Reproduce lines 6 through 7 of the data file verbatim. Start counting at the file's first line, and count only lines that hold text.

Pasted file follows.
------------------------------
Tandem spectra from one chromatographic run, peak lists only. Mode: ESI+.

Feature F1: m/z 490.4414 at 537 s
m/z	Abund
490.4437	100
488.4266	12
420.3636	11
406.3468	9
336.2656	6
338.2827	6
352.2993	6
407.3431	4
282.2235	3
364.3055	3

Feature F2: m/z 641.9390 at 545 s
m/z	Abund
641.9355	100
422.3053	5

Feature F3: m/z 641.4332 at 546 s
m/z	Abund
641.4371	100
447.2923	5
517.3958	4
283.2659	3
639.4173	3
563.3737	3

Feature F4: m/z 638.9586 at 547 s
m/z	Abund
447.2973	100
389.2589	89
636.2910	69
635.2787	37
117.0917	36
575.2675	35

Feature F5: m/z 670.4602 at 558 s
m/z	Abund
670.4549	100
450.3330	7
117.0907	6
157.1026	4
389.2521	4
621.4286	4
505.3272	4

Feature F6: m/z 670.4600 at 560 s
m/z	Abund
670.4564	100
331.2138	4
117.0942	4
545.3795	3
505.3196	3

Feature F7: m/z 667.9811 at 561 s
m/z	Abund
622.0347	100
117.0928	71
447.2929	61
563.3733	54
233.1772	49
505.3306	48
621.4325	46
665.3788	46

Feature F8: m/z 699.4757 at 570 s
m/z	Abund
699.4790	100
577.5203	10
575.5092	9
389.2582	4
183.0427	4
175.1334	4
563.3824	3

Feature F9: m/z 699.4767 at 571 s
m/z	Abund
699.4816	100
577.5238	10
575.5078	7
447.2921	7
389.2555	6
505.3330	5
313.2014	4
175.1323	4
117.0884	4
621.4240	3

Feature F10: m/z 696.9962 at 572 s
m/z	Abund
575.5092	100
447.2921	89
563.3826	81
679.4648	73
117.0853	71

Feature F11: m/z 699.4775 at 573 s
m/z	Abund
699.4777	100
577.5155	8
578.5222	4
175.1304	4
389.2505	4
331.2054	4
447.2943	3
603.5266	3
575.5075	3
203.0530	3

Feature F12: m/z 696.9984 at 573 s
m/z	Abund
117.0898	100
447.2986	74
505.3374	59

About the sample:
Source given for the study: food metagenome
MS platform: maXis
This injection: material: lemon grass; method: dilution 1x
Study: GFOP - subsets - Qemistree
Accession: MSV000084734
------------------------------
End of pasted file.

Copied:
420.3636	11
406.3468	9